Albums

£11.59

Classical - Released September 8, 2015 | CBS Records

£15.19
£12.89

Punk / New Wave - Released September 6, 2013 | CBS Records

Hi-Res Distinctions The Qobuz Ideal Discography - Hi-Res Audio
Give 'Em Enough Rope, for all of its many attributes, was essentially a holding pattern for the Clash, but the double-album London Calling is a remarkable leap forward, incorporating the punk aesthetic into rock & roll mythology and roots music. Before, the Clash had experimented with reggae, but that was no preparation for the dizzying array of styles on London Calling. There's punk and reggae, but there's also rockabilly, ska, New Orleans R&B, pop, lounge jazz, and hard rock; and while the record isn't tied together by a specific theme, its eclecticism and anthemic punk function as a rallying call. While many of the songs -- particularly "London Calling," "Spanish Bombs," and "The Guns of Brixton" -- are explicitly political, by acknowledging no boundaries the music itself is political and revolutionary. But it is also invigorating, rocking harder and with more purpose than most albums, let alone double albums. Over the course of the record, Joe Strummer and Mick Jones (and Paul Simonon, who wrote "The Guns of Brixton") explore their familiar themes of working-class rebellion and antiestablishment rants, but they also tie them in to old rock & roll traditions and myths, whether it's rockabilly greasers or "Stagger Lee," as well as mavericks like doomed actor Montgomery Clift. The result is a stunning statement of purpose and one of the greatest rock & roll albums ever recorded. [In 2000 Columbia/Legacy reissued and remastered London Calling.] ~ Stephen Thomas Erlewine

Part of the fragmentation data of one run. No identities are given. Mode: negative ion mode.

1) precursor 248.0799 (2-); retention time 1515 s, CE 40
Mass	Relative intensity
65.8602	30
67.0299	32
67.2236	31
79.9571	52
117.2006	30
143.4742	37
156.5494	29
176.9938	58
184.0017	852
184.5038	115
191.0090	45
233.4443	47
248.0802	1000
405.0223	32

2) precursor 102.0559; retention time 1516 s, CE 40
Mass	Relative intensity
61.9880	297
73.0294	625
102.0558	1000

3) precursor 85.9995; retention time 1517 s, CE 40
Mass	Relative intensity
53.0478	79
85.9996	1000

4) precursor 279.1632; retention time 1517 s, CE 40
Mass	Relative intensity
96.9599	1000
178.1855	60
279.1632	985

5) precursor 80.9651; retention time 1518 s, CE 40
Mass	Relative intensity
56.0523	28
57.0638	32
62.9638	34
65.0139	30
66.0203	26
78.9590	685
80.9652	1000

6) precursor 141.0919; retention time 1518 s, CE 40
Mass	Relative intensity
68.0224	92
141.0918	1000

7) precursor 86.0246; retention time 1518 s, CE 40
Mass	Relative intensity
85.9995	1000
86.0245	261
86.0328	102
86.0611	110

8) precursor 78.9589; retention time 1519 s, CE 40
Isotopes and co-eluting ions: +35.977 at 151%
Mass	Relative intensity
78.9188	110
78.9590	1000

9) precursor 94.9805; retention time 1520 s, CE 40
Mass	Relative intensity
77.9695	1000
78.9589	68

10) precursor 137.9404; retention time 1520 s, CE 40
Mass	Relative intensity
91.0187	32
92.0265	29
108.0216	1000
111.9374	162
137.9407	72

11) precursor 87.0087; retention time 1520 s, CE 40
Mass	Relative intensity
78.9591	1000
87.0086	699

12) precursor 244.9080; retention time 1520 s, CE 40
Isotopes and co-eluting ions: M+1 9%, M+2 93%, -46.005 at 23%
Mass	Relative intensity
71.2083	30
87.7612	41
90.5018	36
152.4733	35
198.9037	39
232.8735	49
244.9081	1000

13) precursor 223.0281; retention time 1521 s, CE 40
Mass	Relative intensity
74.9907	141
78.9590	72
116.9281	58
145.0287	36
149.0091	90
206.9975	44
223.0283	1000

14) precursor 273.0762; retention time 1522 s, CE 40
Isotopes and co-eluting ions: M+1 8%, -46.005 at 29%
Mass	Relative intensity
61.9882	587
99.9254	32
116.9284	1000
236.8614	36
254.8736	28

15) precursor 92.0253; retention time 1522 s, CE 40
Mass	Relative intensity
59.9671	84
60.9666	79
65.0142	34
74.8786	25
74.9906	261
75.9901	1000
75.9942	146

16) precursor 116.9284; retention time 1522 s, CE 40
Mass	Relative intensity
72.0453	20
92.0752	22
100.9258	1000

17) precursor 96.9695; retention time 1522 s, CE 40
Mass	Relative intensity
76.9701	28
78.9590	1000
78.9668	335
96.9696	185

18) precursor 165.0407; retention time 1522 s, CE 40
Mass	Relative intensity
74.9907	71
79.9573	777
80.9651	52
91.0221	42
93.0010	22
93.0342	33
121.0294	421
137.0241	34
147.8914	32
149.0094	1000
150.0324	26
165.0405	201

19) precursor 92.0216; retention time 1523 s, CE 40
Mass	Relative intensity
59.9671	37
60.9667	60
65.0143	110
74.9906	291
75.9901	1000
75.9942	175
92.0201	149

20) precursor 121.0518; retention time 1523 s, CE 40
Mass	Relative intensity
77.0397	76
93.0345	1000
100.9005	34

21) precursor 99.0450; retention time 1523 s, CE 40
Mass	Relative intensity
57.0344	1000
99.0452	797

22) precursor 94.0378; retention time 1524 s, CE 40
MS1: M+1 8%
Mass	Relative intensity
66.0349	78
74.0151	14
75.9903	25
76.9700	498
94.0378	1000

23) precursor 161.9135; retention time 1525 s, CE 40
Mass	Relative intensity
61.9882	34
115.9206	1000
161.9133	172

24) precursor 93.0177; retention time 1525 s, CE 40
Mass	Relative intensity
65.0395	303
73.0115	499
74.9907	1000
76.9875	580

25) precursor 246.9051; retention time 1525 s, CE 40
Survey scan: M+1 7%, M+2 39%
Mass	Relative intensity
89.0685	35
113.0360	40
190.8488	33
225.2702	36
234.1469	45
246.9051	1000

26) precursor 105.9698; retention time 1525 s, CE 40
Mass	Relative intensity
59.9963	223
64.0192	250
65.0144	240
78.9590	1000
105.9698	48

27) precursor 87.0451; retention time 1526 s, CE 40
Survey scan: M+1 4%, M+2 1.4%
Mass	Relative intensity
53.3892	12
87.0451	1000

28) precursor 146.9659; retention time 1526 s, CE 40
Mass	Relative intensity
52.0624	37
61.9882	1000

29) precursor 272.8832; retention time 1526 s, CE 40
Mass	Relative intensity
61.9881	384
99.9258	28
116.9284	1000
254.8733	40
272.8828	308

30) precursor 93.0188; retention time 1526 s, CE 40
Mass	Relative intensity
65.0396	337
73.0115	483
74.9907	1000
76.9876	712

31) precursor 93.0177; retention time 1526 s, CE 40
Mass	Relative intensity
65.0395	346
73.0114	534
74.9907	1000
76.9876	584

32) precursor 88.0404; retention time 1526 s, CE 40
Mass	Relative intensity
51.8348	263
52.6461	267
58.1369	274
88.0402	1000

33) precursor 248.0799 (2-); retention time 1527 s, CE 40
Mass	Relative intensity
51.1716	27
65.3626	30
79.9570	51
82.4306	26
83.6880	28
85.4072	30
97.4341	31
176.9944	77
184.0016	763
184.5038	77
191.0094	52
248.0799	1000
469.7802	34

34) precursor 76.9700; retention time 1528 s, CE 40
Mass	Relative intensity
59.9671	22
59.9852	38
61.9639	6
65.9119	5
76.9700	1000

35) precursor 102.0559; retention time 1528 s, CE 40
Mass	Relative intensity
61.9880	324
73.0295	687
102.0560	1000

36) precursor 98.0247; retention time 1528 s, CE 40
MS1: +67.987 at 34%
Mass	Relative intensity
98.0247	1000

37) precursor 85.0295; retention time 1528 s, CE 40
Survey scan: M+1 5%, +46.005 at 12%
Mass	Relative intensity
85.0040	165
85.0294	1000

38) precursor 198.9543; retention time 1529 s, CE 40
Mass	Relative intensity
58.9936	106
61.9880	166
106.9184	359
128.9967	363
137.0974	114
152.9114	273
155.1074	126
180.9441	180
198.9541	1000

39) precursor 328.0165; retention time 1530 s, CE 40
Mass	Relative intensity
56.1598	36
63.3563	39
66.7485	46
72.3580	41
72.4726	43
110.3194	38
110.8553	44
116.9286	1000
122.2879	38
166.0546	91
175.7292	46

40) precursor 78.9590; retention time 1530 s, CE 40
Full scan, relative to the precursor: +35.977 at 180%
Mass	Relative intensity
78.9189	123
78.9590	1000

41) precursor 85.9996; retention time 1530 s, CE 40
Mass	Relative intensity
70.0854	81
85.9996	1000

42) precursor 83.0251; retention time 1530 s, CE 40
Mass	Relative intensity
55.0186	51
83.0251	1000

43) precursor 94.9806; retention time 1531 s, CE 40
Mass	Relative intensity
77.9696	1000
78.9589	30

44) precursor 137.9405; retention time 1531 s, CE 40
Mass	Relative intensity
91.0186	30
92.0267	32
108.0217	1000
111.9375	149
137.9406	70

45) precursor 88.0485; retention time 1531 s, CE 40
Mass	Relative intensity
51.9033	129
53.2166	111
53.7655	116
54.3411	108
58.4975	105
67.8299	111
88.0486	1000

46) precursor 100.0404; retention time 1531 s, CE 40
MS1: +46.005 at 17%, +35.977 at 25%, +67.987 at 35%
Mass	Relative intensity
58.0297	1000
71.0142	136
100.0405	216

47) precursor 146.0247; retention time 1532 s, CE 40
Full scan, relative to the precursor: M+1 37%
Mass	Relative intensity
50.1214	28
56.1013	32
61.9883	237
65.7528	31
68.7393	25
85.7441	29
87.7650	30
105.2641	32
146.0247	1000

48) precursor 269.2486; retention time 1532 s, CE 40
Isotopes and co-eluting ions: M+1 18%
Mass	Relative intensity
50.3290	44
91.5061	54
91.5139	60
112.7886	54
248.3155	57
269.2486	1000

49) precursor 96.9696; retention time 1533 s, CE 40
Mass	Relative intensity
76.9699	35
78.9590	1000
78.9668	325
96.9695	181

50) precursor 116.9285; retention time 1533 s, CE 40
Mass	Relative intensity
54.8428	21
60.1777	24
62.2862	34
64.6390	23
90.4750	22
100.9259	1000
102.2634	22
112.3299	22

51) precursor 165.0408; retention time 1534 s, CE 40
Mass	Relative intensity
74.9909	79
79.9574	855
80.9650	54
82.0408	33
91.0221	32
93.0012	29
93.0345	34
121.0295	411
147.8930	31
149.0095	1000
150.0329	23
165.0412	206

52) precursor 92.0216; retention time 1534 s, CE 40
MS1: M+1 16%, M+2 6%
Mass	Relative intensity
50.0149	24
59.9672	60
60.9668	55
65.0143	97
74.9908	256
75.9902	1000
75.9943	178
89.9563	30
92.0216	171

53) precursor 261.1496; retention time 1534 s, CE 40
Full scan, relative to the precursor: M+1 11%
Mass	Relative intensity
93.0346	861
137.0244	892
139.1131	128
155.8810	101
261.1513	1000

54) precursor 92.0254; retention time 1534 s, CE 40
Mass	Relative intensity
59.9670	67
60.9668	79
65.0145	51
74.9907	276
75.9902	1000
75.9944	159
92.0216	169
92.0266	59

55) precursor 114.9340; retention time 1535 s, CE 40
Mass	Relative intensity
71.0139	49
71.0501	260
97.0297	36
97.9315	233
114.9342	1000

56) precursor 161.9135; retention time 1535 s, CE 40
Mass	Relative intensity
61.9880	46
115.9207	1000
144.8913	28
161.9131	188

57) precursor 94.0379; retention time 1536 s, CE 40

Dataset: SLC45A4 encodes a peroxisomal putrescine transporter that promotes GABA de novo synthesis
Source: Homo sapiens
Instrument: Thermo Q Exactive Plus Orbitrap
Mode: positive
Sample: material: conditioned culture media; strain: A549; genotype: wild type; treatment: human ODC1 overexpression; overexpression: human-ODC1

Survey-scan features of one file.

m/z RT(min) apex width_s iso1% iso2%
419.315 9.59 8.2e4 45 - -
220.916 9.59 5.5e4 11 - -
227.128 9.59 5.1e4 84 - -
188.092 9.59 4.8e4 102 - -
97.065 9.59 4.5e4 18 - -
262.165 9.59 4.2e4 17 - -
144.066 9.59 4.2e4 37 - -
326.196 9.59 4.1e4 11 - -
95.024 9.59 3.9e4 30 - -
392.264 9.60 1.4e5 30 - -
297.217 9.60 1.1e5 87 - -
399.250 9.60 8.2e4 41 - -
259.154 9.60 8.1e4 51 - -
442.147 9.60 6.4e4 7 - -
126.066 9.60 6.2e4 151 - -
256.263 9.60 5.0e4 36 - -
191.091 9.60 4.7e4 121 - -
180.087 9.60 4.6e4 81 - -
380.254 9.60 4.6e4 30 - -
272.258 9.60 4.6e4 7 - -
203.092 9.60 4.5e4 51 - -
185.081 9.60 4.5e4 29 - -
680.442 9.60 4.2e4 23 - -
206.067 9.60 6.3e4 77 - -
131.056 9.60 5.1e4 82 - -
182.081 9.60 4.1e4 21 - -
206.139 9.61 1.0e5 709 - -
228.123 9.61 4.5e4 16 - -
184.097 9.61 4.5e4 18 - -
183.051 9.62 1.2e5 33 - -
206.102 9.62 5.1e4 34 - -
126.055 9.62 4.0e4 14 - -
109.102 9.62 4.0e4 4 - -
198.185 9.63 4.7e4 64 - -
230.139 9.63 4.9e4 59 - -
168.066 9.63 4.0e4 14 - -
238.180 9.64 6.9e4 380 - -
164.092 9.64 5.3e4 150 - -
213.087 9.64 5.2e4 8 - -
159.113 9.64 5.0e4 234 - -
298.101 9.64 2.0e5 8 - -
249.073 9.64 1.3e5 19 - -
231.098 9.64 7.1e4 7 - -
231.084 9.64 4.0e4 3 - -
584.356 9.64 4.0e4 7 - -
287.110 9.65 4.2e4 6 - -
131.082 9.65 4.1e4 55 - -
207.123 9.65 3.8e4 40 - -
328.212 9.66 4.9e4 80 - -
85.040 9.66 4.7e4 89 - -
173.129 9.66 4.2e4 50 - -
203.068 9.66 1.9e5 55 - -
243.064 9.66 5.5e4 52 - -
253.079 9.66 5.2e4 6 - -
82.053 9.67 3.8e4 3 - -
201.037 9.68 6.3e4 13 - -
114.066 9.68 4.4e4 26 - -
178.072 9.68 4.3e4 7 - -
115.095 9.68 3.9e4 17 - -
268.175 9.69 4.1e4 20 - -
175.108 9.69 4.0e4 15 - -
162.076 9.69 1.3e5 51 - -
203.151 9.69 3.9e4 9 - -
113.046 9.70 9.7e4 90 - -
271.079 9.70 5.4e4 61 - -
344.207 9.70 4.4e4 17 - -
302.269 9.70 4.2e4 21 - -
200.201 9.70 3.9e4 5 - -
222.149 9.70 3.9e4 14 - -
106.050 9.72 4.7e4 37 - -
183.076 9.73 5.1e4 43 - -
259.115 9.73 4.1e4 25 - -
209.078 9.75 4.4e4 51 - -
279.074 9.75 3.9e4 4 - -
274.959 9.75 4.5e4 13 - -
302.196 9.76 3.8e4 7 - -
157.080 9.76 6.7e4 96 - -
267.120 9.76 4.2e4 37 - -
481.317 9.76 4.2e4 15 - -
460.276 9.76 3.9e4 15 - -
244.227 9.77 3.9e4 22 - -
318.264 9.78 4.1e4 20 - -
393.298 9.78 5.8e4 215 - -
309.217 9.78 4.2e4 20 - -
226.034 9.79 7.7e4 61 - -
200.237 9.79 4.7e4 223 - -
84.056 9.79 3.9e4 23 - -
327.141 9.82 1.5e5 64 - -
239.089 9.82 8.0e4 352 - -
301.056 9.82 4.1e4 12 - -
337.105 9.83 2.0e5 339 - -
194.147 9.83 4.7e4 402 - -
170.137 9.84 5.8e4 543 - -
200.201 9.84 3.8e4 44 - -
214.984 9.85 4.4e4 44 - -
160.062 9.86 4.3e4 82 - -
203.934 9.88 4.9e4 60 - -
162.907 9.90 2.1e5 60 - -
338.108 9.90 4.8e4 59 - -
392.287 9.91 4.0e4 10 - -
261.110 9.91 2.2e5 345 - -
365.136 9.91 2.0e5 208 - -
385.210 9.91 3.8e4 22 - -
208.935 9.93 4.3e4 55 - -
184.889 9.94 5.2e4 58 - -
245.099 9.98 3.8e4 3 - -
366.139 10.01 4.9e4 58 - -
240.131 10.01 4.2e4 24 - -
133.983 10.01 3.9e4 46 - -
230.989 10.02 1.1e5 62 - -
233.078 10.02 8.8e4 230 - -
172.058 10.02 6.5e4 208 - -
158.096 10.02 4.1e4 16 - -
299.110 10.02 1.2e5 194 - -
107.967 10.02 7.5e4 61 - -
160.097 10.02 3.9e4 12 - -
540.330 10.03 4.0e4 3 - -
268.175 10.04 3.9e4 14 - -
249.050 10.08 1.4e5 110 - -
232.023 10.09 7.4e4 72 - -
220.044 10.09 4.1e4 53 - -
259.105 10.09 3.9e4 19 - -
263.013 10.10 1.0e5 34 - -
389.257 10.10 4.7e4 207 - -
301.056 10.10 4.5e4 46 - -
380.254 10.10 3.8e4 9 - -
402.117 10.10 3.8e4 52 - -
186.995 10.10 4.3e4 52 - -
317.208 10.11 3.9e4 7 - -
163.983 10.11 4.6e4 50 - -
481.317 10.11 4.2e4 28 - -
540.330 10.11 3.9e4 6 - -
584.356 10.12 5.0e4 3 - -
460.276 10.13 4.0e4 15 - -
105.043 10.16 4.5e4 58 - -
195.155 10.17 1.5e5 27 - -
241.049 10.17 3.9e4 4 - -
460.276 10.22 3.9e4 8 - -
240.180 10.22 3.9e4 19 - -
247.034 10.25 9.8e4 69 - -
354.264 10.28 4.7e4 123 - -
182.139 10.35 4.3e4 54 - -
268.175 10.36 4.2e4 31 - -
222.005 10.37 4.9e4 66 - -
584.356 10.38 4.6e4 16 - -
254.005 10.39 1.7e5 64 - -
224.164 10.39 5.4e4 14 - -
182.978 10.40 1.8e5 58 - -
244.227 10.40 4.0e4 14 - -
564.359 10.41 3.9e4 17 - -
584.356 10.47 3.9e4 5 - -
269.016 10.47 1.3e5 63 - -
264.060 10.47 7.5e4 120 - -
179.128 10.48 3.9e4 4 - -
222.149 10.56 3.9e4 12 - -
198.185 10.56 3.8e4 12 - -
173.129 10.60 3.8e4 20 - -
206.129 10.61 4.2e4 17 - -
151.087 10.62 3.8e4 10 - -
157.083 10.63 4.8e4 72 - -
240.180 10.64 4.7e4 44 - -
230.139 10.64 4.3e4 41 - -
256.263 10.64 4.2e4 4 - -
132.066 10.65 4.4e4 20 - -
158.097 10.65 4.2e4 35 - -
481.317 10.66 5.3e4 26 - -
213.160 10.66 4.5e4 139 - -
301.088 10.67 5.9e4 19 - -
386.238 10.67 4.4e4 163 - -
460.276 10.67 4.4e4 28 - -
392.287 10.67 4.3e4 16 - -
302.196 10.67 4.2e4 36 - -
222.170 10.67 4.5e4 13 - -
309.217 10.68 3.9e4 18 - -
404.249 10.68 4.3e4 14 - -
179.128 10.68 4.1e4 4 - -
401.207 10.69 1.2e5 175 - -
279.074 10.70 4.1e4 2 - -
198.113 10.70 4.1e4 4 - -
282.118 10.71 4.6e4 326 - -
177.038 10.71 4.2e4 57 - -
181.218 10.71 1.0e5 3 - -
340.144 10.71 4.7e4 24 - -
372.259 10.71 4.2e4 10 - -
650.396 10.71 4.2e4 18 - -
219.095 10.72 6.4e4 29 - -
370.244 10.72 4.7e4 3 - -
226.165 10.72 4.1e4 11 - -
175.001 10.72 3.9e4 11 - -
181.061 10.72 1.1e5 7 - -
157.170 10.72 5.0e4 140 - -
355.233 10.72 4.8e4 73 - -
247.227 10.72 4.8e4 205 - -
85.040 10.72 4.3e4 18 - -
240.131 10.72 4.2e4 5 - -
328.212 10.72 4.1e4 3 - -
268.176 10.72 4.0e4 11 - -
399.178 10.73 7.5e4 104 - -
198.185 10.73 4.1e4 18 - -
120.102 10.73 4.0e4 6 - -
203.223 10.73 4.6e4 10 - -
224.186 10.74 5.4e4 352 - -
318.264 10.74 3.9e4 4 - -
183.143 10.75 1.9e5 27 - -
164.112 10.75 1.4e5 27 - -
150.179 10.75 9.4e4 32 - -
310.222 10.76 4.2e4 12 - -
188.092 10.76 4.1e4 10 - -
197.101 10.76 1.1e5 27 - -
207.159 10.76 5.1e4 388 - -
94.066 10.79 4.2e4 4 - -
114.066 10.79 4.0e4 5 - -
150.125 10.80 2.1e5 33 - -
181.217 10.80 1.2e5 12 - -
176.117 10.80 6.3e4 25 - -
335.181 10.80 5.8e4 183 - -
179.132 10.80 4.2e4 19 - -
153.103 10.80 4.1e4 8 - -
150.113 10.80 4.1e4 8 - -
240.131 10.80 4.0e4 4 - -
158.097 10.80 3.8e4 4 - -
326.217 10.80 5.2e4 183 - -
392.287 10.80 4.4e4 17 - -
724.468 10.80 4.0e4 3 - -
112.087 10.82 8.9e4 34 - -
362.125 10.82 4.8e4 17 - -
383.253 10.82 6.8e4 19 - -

£4.69

Pop/Rock - Released May 2, 2011 | CBS Records

£7.69

Rock - Released January 30, 2009 | CBS Records

In many respects, the Only Ones had been swimming against the current ever since they started playing out in 1977, and the wear was finally beginning to show by the time they cut their third album, 1980's Baby's Got a Gun. After Even Serpents Shine failed to sell to expectations, CBS put the Only Ones in the studio with producer Colin Thurston, best known for his work with the likes of Duran Duran, the Human League, and Bow Wow Wow; Thurston was clearly aiming to push the pop angles of Peter Perrett's melodies into the forefront, and while to some degree he succeeded, the amiably sleazy rock & roll edge of their first two albums was blunted on this set, and Perrett and John Perry's guitars don't have the same impact here. The quality of the songwriting on Baby's Got a Gun, while still strong, is not up to the level of the first two albums, and significantly, the Only Ones recorded their only cover for this LP ("Fools," a hit for country singer Johnny Duncan, with Perrett dueting quite wonderfully with Pauline Murray of Penetration). And while Perrett was still singing and writing well, the drug addiction that would haunt him for years was catching up with him during these sessions, and Baby's Got a Gun lacks some of the focus and energy of their earlier work. Baby's Got a Gun is clearly the weakest of the Only Ones' three original albums, but for all its faults there's plenty here that testifies to the band's strengths; "Why Don't You Kill Yourself," "Strange Mouth," and "The Big Sleep" are splendid songs that show the band still had the goods, and "Trouble in the World" and "The Happy Pilgrim" confirm they could reach for a poppier sound without losing their personality in the process. The Only Ones broke up a year after Baby's Got a Gun came out, but if it captured the sound of a band in decline, you can barely tell unless you're looking for the seams. ~ Mark Deming
£7.69

Rock - Released January 30, 2009 | CBS Records